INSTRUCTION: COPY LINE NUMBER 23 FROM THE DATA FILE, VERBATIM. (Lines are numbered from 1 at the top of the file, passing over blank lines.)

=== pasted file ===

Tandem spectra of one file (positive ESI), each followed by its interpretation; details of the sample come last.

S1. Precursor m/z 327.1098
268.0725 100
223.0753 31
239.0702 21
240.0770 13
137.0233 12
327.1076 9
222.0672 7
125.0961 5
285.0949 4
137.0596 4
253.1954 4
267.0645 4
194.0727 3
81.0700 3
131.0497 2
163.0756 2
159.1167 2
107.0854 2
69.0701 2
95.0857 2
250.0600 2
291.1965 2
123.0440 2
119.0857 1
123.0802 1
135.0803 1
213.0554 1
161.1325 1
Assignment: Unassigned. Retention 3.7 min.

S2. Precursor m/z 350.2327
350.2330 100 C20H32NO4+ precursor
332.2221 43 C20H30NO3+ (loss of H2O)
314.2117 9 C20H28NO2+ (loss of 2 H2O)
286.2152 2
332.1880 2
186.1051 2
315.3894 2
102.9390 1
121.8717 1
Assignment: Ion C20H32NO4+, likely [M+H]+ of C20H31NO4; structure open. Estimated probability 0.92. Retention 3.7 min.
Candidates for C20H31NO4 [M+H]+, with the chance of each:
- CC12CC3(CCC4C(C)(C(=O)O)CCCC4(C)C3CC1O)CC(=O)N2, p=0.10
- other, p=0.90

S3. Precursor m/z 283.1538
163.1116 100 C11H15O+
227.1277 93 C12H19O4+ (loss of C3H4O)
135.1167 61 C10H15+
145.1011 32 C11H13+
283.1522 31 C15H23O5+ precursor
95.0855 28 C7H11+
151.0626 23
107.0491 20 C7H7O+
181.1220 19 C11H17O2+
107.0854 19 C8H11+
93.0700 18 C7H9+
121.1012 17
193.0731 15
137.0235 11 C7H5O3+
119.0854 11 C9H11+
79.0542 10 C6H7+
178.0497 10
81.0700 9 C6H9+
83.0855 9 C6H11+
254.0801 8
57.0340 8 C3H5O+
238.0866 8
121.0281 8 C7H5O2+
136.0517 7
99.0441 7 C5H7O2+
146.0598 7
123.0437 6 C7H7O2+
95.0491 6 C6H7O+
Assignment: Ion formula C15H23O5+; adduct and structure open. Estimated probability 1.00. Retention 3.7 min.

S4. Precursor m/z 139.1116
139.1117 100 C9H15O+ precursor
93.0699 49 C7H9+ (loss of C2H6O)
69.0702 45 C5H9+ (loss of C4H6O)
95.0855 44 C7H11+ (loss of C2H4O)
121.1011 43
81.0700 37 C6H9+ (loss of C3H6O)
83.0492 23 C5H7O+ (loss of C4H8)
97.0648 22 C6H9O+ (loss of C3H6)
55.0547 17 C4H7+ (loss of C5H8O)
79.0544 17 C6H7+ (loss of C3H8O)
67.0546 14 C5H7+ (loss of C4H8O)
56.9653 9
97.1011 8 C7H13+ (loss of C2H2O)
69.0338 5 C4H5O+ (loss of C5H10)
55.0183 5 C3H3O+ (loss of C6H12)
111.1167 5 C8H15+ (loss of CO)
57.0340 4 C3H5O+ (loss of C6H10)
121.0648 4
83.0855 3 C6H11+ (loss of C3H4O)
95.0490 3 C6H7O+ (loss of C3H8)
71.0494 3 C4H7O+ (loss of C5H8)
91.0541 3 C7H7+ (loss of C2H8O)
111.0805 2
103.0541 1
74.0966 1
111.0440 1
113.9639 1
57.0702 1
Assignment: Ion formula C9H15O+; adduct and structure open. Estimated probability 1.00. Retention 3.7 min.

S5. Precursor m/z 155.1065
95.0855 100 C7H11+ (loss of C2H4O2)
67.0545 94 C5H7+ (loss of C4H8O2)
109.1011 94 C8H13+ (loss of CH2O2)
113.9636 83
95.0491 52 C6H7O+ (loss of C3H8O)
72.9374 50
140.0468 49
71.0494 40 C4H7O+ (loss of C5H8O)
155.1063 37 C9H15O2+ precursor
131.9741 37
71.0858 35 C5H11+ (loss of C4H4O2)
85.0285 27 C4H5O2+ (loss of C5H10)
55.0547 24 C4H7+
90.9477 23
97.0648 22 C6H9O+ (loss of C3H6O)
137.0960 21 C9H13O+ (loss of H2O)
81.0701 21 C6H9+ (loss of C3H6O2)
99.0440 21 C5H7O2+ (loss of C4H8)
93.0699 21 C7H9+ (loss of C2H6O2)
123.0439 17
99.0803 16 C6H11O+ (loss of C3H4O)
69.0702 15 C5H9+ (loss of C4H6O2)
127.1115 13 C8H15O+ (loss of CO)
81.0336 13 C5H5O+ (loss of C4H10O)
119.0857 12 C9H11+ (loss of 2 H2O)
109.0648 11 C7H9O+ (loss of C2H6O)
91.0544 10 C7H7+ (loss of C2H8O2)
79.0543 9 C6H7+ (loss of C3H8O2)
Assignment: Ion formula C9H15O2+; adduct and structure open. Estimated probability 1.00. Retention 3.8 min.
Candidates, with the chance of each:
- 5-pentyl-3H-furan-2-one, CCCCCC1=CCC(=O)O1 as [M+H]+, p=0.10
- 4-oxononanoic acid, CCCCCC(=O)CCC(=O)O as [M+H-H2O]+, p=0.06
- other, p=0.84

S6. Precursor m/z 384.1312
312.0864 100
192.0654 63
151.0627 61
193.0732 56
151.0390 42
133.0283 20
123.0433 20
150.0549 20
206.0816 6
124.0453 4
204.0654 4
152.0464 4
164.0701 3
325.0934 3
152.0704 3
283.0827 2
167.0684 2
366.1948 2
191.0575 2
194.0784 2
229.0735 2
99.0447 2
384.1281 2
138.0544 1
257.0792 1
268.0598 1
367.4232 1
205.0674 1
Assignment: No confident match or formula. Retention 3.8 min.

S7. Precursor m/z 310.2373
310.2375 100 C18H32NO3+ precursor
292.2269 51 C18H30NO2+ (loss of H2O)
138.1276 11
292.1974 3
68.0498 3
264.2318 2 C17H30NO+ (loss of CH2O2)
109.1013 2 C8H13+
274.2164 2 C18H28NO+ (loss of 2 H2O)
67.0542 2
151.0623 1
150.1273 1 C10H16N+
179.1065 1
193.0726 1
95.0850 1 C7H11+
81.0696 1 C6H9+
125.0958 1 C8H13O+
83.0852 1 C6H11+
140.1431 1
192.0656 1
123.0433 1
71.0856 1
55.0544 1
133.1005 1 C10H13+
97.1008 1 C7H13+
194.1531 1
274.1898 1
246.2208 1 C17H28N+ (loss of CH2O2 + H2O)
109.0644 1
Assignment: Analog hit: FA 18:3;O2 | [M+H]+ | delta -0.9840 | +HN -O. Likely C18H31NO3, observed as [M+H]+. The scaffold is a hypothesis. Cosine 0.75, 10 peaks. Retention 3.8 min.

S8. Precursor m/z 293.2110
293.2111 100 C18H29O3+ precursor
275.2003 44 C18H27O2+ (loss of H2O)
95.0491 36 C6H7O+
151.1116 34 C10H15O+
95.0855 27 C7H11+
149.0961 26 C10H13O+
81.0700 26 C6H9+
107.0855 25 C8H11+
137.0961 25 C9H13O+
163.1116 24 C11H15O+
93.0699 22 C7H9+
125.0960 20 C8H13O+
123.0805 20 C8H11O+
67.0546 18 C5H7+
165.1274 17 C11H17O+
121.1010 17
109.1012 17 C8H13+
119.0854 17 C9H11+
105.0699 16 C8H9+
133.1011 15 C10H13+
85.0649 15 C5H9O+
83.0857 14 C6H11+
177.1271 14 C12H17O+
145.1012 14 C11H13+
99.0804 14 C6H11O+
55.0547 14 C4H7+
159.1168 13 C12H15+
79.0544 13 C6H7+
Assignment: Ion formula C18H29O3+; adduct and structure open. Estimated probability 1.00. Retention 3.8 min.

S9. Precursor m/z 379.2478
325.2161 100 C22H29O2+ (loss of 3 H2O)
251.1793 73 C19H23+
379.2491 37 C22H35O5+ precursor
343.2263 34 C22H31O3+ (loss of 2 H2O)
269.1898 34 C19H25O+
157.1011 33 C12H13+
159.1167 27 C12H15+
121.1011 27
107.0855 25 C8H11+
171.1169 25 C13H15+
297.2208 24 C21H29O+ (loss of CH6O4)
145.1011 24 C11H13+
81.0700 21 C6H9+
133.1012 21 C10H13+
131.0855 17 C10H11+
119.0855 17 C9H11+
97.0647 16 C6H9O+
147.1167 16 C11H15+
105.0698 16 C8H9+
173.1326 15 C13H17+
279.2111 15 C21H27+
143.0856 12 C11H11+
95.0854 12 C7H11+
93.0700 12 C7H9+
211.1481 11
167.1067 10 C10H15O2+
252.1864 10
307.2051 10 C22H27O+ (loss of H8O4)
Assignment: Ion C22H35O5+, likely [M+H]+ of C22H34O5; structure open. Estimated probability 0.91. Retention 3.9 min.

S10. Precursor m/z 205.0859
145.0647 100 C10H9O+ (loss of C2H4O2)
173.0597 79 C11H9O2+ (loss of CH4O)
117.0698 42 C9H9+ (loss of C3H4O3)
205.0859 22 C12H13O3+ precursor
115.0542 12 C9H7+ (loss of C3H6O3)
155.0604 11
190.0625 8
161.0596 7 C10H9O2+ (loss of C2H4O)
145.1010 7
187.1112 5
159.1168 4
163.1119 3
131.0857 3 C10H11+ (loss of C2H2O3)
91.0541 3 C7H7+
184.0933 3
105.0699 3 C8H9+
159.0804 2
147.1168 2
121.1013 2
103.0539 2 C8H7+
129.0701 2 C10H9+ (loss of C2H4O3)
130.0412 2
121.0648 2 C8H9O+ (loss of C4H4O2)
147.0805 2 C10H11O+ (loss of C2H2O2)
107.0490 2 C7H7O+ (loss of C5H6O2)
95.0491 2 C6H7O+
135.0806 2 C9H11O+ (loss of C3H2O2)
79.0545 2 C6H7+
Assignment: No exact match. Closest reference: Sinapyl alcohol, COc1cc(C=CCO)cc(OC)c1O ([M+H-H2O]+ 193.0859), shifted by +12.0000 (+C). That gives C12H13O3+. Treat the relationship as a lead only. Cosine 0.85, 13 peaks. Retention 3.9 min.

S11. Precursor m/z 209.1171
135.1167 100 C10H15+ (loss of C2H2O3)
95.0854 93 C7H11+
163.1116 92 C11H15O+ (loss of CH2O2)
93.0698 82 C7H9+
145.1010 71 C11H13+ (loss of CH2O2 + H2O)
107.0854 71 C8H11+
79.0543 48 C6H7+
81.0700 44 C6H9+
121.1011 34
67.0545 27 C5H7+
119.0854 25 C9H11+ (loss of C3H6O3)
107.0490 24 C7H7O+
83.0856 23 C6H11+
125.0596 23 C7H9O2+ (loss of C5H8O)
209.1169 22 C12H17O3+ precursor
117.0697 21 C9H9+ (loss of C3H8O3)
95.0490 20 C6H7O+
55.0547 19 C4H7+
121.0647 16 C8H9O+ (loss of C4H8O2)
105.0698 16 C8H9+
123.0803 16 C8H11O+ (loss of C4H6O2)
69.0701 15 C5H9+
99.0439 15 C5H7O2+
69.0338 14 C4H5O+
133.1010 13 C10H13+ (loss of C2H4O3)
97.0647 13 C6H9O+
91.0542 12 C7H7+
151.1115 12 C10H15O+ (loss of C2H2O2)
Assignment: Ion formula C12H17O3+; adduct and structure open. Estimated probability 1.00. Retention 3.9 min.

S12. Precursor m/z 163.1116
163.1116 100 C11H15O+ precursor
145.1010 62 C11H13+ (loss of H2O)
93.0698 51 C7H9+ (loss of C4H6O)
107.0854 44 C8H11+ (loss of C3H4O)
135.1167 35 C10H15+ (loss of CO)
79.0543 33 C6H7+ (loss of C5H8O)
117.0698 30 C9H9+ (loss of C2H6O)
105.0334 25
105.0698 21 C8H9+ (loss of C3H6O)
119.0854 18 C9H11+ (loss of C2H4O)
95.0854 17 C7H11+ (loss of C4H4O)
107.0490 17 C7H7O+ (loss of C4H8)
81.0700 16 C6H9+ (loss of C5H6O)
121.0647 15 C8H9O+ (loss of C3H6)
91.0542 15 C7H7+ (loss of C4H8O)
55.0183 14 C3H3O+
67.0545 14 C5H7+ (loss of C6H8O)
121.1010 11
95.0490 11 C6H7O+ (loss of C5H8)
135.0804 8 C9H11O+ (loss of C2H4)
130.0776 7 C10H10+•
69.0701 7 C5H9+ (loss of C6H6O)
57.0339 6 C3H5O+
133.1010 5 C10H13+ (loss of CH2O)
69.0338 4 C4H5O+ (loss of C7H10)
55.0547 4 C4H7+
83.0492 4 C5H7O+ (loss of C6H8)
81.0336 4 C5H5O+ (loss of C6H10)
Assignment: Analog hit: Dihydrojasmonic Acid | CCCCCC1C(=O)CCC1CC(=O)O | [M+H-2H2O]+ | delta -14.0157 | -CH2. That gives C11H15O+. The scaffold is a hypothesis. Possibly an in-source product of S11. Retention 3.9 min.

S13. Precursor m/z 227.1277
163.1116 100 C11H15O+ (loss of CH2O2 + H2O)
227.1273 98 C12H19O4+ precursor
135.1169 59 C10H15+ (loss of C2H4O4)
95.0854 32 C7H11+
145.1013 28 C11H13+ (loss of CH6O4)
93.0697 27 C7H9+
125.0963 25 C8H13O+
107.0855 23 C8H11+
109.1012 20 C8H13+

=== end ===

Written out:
250.0600 2